Suffolk: Savile factor sees child abuse reports increase by one third
09:52 13 January 2014
Reports of sexual abuse against young children have risen by more than a third in Suffolk, with police pointing to the impact of the Jimmy Savile investigation as a major factor.
Allegations of sexual abuse committed against children aged below 11 rose by 34% in a year in the county, from 91 in 2011/12 to 126 in 2012/13. Nationwide the increase was 20%.
Detective Superintendent David Cutler, from Suffolk Constabulary, said the rise can “primarily be attributed” to the impact that high profile cases, including the Savile probe, have had.
The figures, unveiled under Freedom of Information laws, also found that out of 403 sex crimes recorded against children under 18 by Suffolk Constabulary last year, some 346 (86%) were against girls.
Last month it was reported how historic child sex abuse allegations had also risen by 55% since Savile was unmasked as a paedophile.
Det Sup Cutler said: “The 34% increase from 2011/12 to 2012/2013 equates to 32 crimes, 23 of which relate to historic offences of one year or more, where the victim is likely to now be an adult.
“This shows that since the Savile case more people have been prompted to report historic abuse and that there is an increased confidence in the police and wider criminal justice system that their reports will be taken seriously and thoroughly investigated.”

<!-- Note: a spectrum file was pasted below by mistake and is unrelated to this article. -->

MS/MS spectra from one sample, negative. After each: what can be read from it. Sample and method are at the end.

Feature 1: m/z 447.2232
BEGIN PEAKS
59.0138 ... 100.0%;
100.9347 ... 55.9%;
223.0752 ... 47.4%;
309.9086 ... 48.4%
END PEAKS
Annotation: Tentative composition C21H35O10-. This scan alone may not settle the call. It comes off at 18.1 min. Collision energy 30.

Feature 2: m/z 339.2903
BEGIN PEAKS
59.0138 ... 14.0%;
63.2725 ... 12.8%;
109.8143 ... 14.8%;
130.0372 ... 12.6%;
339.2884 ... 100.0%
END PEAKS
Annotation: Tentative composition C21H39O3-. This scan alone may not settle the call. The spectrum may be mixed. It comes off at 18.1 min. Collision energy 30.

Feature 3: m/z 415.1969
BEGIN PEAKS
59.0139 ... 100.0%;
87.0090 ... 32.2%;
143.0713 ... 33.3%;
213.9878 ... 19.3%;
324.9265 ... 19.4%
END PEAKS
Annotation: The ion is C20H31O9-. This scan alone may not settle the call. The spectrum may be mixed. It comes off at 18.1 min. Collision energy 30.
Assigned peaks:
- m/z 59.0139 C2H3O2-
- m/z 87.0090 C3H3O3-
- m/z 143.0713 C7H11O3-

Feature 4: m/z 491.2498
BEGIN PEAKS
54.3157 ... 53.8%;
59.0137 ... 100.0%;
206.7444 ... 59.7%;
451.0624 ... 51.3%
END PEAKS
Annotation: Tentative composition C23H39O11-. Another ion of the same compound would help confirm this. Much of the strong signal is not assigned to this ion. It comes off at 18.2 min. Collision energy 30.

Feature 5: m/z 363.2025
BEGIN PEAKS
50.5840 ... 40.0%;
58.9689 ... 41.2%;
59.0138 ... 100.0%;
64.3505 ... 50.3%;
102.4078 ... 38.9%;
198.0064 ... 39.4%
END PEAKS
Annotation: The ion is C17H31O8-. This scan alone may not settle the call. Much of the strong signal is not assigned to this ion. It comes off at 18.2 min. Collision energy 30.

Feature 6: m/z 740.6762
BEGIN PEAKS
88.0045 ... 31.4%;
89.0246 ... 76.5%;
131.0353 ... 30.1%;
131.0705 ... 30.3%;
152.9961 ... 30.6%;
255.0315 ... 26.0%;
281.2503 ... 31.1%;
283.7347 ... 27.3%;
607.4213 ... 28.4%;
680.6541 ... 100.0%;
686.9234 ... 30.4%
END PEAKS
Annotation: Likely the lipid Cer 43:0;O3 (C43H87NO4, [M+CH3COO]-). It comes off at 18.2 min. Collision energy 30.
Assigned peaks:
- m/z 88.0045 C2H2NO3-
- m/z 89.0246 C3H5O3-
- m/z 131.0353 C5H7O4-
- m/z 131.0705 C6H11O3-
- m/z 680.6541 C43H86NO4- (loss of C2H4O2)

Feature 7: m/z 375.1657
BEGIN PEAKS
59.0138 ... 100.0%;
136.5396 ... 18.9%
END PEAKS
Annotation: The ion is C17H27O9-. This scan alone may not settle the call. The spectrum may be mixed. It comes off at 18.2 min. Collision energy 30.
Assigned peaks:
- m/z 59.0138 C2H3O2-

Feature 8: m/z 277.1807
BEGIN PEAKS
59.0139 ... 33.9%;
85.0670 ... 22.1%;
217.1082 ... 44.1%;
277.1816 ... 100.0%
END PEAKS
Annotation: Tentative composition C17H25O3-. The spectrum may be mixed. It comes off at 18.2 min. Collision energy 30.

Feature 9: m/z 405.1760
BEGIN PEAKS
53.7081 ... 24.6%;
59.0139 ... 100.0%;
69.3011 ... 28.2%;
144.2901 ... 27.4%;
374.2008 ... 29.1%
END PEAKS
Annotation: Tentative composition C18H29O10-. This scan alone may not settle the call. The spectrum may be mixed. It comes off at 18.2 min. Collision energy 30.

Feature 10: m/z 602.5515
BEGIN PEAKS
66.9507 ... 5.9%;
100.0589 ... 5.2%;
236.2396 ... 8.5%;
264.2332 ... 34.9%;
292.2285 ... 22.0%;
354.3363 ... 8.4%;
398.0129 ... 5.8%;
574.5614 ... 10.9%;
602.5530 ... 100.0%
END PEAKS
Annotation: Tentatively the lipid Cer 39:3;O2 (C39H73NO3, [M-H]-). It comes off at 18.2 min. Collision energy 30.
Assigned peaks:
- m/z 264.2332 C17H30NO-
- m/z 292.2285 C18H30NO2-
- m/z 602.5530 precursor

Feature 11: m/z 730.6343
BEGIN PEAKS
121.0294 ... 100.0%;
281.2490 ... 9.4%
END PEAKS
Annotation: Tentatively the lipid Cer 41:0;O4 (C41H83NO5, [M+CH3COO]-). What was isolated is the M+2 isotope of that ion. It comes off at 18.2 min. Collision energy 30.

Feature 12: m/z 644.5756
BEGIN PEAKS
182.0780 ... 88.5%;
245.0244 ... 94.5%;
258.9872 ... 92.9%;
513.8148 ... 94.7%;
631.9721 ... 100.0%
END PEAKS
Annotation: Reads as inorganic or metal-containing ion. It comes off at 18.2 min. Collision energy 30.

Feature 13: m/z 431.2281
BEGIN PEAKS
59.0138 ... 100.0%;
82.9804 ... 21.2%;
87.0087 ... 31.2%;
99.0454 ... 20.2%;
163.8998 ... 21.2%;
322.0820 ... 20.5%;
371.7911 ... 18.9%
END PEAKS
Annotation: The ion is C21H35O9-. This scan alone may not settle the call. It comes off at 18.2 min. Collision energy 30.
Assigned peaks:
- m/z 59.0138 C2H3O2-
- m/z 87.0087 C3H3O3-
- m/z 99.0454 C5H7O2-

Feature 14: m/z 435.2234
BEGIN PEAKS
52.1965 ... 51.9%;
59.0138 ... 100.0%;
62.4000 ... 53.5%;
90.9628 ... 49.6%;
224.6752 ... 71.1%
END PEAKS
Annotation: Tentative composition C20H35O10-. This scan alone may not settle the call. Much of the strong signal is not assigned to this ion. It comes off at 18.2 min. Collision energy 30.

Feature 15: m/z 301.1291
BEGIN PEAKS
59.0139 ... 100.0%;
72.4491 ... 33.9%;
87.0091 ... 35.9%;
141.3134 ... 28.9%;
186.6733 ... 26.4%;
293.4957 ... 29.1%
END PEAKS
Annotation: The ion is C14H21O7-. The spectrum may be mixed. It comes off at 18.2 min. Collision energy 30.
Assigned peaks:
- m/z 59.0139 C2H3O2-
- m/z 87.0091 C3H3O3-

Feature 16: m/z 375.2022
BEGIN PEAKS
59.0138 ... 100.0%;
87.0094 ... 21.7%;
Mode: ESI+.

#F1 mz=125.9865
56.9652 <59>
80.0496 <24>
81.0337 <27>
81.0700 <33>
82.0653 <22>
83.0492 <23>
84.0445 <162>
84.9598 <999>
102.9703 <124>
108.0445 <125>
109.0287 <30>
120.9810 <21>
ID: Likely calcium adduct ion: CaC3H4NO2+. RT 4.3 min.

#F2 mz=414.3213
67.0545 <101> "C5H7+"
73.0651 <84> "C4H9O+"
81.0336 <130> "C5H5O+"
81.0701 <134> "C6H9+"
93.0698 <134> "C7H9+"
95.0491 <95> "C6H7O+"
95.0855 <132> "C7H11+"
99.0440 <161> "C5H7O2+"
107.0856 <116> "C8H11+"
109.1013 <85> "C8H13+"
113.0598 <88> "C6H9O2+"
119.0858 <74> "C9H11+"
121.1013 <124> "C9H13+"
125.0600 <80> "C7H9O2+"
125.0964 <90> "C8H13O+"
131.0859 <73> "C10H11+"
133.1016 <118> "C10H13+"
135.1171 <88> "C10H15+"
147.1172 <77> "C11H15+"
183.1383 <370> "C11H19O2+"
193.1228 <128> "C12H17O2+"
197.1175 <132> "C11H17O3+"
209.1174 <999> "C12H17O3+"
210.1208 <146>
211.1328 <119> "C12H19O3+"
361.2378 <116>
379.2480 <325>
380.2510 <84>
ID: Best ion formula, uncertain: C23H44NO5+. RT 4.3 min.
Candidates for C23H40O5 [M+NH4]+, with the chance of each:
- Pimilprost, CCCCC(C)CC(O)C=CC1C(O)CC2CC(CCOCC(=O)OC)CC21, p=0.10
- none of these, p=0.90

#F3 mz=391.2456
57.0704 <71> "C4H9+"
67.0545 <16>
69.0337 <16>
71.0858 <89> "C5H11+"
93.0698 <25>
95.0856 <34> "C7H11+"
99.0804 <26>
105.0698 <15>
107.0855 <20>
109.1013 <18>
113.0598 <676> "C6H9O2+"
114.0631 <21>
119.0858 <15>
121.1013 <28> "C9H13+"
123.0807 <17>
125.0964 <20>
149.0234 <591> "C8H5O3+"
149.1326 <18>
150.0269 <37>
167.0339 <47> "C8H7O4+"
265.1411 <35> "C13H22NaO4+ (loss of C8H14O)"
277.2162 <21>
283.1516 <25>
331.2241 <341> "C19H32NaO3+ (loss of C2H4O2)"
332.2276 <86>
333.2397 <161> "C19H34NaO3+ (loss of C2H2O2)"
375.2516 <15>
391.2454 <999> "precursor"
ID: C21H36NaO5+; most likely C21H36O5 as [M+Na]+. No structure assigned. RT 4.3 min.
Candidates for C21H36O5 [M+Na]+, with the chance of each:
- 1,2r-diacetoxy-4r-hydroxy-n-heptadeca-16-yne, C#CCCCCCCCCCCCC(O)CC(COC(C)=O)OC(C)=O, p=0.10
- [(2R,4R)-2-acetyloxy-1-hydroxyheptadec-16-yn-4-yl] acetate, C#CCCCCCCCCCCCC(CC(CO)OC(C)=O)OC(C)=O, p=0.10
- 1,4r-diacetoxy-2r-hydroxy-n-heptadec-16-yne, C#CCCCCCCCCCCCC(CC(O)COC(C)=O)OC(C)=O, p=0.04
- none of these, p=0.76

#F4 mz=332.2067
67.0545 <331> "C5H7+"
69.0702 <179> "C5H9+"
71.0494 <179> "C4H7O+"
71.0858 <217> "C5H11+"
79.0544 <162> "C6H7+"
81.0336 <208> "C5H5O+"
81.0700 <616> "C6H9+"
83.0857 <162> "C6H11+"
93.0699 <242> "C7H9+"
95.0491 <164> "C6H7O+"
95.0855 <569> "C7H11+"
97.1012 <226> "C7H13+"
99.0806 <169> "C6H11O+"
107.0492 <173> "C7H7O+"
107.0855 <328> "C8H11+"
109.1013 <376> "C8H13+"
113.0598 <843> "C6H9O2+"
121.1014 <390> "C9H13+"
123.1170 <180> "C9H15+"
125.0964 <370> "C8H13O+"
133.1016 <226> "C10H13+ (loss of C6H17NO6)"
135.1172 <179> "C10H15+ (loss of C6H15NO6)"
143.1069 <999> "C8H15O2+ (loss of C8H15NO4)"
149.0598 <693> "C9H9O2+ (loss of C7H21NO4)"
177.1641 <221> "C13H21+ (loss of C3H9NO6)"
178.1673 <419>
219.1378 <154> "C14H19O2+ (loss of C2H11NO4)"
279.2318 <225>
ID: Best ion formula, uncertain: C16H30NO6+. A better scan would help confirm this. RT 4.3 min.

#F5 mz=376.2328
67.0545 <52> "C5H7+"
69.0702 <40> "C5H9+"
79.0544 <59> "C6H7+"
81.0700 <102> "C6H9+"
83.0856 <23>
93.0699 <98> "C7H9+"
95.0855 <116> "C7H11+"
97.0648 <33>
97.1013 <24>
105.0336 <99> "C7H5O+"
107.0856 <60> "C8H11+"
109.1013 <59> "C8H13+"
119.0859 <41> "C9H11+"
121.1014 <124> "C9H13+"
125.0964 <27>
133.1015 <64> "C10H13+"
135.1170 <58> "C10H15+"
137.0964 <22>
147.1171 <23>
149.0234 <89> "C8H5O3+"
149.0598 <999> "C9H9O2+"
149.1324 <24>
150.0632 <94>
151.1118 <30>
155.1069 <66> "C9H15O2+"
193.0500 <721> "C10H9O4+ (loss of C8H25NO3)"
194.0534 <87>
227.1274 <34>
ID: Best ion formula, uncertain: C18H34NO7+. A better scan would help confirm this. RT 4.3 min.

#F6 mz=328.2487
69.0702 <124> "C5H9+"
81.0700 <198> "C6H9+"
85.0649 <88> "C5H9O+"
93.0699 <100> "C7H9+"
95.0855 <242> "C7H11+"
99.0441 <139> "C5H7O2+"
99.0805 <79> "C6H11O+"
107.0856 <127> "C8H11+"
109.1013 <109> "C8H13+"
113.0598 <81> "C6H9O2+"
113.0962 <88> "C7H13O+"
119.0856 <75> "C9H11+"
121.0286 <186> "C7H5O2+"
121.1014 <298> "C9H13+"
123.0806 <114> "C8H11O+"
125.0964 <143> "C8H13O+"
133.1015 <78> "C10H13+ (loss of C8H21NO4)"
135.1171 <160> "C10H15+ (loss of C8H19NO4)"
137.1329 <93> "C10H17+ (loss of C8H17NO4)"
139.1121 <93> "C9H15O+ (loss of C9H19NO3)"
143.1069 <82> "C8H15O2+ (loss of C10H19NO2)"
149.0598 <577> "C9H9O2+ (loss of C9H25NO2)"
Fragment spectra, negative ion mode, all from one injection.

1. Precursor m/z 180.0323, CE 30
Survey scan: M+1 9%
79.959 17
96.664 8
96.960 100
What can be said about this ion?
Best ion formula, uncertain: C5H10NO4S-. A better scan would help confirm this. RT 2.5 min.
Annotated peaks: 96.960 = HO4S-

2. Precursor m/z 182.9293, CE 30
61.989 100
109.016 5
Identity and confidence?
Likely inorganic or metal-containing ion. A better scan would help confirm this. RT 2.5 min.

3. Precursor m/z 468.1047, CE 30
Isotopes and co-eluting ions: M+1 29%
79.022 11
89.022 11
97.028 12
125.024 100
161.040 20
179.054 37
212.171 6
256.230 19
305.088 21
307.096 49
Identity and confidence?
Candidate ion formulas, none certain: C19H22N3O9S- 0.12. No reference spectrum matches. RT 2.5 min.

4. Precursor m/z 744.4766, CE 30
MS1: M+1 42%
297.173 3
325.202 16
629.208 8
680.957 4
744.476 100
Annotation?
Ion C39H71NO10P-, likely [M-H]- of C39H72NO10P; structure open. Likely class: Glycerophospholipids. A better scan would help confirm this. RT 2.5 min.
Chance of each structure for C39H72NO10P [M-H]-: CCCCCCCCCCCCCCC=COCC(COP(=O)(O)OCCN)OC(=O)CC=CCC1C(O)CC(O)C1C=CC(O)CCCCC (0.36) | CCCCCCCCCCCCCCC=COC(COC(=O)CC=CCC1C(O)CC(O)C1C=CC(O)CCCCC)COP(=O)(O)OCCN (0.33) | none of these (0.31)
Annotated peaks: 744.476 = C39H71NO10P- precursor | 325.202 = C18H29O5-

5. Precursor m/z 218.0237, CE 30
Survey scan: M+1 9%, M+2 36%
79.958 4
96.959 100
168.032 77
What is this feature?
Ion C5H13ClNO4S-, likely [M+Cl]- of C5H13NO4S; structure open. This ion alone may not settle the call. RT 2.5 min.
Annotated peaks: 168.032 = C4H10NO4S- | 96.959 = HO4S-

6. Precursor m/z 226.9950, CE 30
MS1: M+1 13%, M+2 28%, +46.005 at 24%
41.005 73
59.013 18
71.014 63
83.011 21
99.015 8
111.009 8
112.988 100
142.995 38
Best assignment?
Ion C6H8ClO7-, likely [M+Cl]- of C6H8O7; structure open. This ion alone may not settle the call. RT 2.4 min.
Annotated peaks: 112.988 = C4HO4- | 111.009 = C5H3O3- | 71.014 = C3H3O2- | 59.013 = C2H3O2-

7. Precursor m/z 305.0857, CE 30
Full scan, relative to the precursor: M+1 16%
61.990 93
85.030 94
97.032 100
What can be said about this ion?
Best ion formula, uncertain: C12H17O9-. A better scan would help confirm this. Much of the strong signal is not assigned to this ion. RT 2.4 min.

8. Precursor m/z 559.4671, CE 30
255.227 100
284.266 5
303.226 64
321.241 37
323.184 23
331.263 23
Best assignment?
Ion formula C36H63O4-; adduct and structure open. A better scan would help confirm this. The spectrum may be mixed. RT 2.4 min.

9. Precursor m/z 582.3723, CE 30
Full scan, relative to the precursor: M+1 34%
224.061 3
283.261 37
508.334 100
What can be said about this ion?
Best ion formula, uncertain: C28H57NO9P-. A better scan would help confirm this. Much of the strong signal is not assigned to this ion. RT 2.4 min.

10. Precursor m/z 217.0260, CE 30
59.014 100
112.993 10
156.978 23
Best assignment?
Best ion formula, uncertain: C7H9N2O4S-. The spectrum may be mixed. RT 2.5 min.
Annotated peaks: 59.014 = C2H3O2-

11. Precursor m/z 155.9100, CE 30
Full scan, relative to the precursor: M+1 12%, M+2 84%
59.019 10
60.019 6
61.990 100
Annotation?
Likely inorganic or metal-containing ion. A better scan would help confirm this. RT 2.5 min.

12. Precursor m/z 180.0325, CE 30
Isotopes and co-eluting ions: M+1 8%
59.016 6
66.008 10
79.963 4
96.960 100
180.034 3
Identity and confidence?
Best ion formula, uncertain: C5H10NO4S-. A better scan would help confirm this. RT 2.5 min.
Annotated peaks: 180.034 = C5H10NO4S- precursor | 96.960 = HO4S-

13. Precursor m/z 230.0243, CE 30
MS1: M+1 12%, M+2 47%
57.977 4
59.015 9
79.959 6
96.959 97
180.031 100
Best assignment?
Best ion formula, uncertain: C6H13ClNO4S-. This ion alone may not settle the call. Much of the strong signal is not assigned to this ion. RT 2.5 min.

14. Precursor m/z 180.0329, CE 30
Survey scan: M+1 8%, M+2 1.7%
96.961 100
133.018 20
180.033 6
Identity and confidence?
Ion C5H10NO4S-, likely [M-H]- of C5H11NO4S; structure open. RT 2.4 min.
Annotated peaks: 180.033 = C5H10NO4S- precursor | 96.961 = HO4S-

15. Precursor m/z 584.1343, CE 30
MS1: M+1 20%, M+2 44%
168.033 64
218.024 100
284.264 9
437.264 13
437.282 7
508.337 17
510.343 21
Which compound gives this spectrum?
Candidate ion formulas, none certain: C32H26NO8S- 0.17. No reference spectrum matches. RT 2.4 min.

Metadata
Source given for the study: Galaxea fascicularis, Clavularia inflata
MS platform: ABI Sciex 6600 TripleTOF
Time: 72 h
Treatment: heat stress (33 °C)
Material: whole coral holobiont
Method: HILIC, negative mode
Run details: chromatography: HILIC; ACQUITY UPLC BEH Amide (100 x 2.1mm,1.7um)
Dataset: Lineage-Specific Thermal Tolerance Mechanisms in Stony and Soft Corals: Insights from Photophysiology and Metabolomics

In the 12 months after ITV’s Exposure documentary The Other Side of Jimmy Savile was aired on October 3, 2012, Suffolk police received 134 reports of historic child abuse. This compares to 86 reports in the year before the programme.
The disgraced broadcaster died in October 2011, but his grave crimes only came to light the following year.
A Suffolk police spokesman explained the force has dedicated teams of investigators and officers specially trained to deal with victims of such crimes.
“These teams are experienced in dealing with the sensitive and distressing nature of sex offences,” he said.
“Sexual abuse against children is an appalling offence and we would support any campaign that raises awareness and helps to protect children.”
Colin Peak, regional head of services at the NSPCC, which publishes the new figures today, described the research as “disturbing”.
He said: “Sexual abuse continues to be a terrible scar on our society which will not heal by itself.
“The police figures are disturbing, particularly as many of the victims are so young.
“It is a startling fact that most children are abused by someone they know so it is vital that we communicate to children that it is not right for anyone to touch the places that are private to them, no matter who they are.”
He added the findings highlighted an “urgent need” to tack the problem from an early age.
“Parents and carers can play an important role by ensuring their children are armed with the knowledge to recognise the wrong kind of behaviour and keep themselves safe,” he added.